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Author Topic: [ANN][XEL] Elastic Project - The Decentralized Supercomputer  (Read 447600 times)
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cyberhacker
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March 13, 2016, 12:38:41 PM
 #21

You guys deserve my respect.

I won't say why, but now I do respect your honesty.

Thanks.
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March 13, 2016, 12:45:57 PM
 #22

You guys deserve my respect.

I won't say why, but now I do respect your honesty.

Thanks.

These people are really honest.

I have asked for a refound (when there was the procedure) and they refound my BTC after few hours.

I'm not yet involved here but i hope this ambicious project will have a great future.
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March 13, 2016, 01:13:32 PM
 #23

When will be the free distribution begins?

There's no free distribution, although you can participate to the crownfunding http://www.elastic.pro/crowdsale

In summary, the Intel Management Engine and its applications are a backdoor with total access to and control over the rest of the PC. The ME is a threat to freedom, security, and privacy, and the libreboot project strongly recommends avoiding it entirely. Since recent versions of it can’t be removed, this means avoiding all recent generations of Intel hardware. details https://libreboot.org/faq.html#intelme --- https://tehnoetic.com/laptops --- https://store.vikings.net/x200-ryf-certfied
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March 13, 2016, 03:22:08 PM
 #24

First of all, the idea is very interesting and I will look closely Smiley "planing to throw a portion of BTC with a friend"

You have asked some excellent questions and I am partway through draughting a reply.  Please bear with me.

Thanks! great to know, will wait for that reply Cheesy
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March 13, 2016, 05:09:41 PM
 #25

or who has access to the funds (which I still don't know exactly). I'll assume it's you and EK, but I thought I read somewhere another 3rd party would be involved.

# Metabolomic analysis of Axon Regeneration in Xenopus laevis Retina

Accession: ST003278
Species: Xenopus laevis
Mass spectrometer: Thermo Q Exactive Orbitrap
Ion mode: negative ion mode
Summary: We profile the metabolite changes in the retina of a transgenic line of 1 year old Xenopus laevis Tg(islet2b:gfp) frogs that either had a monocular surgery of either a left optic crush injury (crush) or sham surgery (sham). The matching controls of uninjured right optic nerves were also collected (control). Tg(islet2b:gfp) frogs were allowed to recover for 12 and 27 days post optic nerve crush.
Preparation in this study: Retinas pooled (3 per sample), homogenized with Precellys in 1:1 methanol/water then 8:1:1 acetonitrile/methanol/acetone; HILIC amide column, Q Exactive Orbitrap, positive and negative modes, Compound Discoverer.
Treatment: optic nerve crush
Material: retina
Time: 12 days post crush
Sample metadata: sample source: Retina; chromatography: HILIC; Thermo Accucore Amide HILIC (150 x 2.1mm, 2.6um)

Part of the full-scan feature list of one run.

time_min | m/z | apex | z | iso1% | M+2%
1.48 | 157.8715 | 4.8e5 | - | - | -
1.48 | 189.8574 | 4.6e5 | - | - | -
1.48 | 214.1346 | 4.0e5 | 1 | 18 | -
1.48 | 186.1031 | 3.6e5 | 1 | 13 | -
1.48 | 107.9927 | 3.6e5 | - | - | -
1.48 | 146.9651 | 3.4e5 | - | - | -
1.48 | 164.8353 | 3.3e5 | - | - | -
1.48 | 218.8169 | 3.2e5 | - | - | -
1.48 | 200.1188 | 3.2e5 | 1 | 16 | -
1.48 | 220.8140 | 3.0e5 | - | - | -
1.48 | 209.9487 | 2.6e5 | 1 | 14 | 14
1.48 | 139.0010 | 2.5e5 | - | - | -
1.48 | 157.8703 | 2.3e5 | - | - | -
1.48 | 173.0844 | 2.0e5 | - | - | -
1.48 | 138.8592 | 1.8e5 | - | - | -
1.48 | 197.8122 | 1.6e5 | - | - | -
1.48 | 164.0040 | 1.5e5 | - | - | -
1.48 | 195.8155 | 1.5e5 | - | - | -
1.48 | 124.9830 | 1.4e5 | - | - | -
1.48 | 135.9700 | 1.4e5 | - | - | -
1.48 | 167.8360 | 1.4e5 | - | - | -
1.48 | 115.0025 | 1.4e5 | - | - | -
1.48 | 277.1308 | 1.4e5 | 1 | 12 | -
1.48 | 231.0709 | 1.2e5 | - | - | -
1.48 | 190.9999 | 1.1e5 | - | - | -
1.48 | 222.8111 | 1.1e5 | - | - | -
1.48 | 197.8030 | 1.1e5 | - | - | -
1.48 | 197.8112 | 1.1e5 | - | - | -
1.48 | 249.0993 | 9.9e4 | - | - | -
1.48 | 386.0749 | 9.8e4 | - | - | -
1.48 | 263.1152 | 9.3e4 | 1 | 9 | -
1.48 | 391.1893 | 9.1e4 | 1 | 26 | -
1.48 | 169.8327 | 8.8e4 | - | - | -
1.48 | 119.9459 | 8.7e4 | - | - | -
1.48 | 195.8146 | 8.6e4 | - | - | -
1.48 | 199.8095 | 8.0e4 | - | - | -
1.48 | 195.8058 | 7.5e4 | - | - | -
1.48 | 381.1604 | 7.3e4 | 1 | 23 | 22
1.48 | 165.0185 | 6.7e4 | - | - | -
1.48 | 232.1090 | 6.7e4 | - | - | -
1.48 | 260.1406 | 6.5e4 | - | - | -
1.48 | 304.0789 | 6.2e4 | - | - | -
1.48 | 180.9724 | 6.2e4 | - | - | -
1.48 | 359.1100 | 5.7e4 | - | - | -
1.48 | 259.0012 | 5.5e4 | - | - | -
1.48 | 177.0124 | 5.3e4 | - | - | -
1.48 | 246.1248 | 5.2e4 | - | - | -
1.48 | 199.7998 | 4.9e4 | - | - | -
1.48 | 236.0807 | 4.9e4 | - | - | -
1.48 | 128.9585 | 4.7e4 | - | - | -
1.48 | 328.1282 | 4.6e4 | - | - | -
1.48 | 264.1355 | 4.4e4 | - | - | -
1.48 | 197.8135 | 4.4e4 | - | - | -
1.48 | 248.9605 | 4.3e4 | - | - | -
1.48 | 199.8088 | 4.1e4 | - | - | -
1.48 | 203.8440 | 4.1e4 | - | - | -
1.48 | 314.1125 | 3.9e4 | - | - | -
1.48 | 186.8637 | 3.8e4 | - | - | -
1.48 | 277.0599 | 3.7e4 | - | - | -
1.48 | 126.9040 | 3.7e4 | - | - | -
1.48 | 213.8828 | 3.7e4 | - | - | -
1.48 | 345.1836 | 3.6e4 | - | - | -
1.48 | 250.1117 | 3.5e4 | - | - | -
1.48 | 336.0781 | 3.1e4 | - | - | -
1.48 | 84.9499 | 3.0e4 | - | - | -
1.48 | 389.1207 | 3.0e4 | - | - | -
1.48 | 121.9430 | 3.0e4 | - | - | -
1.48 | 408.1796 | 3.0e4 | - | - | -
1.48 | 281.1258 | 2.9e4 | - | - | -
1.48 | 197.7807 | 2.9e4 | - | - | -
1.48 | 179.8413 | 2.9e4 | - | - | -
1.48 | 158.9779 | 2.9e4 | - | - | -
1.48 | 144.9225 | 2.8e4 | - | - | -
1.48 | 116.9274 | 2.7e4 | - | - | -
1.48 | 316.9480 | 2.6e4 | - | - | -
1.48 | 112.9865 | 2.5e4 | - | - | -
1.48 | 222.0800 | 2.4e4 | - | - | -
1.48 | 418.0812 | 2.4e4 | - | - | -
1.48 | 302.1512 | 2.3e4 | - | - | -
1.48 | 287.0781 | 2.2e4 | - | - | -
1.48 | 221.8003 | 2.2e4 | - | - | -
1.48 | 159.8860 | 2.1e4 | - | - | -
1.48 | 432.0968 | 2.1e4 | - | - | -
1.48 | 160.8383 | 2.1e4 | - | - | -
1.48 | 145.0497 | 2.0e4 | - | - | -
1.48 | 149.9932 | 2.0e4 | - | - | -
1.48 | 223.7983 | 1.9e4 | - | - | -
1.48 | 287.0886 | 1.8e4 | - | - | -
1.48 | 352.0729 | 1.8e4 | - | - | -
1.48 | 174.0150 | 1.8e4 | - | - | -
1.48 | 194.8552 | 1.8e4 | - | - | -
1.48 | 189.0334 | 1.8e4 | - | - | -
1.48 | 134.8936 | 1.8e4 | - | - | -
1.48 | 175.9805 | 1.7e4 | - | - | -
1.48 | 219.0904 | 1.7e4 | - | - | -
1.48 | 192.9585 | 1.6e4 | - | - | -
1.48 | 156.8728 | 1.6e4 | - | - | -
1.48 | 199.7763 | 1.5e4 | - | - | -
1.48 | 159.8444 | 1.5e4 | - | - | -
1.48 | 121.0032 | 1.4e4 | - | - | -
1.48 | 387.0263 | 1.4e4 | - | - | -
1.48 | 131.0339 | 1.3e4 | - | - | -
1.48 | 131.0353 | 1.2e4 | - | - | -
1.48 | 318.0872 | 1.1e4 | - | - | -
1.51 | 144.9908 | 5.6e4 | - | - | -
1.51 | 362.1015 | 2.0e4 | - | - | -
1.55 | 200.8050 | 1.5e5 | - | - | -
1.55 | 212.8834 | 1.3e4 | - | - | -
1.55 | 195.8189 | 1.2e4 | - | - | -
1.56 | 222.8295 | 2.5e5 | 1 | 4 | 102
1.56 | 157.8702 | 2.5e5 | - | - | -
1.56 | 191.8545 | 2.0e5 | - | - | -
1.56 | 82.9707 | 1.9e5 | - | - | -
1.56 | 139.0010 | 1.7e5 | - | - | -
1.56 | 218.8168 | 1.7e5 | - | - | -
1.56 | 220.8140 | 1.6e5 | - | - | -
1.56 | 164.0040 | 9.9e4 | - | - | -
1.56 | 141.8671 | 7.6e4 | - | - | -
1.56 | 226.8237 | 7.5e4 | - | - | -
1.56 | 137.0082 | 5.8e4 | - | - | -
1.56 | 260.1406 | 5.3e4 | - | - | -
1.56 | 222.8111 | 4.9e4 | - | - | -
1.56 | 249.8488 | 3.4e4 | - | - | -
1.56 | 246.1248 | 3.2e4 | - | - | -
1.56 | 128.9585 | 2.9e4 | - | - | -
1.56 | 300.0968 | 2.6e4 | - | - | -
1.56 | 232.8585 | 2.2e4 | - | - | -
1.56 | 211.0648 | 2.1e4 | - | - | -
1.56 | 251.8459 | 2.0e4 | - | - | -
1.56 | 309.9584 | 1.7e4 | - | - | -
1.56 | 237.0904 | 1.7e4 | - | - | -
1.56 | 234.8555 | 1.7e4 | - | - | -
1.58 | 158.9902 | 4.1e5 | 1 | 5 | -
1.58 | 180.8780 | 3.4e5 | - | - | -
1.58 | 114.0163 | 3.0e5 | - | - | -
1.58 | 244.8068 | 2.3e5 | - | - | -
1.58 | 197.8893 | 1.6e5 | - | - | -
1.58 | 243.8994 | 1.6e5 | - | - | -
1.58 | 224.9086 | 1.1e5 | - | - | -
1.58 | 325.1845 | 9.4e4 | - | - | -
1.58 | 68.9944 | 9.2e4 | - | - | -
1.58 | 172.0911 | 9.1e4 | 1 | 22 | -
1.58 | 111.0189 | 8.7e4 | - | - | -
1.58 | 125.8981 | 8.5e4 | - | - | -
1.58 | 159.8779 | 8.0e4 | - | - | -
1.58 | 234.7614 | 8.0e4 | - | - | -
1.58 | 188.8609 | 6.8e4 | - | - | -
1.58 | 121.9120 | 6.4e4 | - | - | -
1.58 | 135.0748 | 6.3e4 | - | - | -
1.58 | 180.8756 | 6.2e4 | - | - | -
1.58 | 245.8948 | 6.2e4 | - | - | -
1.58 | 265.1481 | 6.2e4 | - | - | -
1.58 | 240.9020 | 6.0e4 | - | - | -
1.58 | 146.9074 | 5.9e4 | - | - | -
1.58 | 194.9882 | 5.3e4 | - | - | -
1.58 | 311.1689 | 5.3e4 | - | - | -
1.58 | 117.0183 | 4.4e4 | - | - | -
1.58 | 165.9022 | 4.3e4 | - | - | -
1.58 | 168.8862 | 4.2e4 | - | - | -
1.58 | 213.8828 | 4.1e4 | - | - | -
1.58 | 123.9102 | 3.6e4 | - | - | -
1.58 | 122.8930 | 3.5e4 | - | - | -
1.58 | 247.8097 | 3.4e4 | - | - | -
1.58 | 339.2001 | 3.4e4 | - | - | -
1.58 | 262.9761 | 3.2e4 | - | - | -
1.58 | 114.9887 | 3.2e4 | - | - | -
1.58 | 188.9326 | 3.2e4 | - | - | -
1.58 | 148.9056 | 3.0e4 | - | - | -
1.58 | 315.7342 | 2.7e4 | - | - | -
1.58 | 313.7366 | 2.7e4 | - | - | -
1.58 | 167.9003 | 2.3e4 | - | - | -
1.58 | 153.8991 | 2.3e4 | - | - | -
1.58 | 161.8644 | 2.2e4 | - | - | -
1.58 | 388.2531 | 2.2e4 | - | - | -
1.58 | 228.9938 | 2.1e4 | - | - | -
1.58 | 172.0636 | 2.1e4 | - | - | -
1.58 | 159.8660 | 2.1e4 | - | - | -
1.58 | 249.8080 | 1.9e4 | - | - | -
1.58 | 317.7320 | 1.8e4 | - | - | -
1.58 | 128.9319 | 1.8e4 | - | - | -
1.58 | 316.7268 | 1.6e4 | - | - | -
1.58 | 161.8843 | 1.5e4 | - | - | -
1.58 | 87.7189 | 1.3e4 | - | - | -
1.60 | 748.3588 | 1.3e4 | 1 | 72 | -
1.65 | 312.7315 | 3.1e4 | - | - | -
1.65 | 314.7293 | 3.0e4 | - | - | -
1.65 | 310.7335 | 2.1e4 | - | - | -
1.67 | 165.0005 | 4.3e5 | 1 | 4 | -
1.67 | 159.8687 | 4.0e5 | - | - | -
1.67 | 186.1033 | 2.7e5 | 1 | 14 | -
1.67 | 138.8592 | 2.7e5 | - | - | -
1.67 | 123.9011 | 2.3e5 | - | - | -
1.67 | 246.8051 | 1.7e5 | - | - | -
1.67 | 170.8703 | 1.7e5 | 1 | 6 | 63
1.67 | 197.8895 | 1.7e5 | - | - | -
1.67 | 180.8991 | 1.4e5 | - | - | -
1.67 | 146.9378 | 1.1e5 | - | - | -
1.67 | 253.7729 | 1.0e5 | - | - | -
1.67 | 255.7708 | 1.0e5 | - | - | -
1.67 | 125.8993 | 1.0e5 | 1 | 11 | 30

I do not have, nor do I want to have, access to any funds. All I have is the signing key which is required to cosign Lannister's transactions. You also got that key now (PM). That doesn't mean that either of us has access to any funds, it just means that either of us is entitled to give the green light on Lannister's transactions spending funds from Elastic's wallet.

Yeah, saw that. Although I'm probably not the guy to get that key, as I'm not even currently invested in the project. When I asked who that 3rd party was, it didn't mean I wanted to be that 3rd party. Since lannister doesn't plan to publicly list what the funds are for, I'd never provide the key to him in the first place.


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March 13, 2016, 05:50:22 PM
 #26

Yeah, saw that. Although I'm probably not the guy to get that key, as I'm not even currently invested in the project. When I asked who that 3rd party was, it didn't mean I wanted to be that 3rd party. Since lannister doesn't plan to publicly list what the funds are for, I'd never provide the key to him in the first place.

I think the process is something like this:

Lannister creates a transaction spending a certain amount of funds from the multisig wallet. He creates a transaction, signs it with 1 of 2 required keys and gives the partially signed transaction to the community (or a subset of it). He explains what these funds are needed for. When someone who has the key agrees with it, then this someone signs the raw transaction with the second missing key and pushes it to the Bitcoin network. While there is no public ledger available, it is still known (to the community or again a subset of it) what these funds were needed for.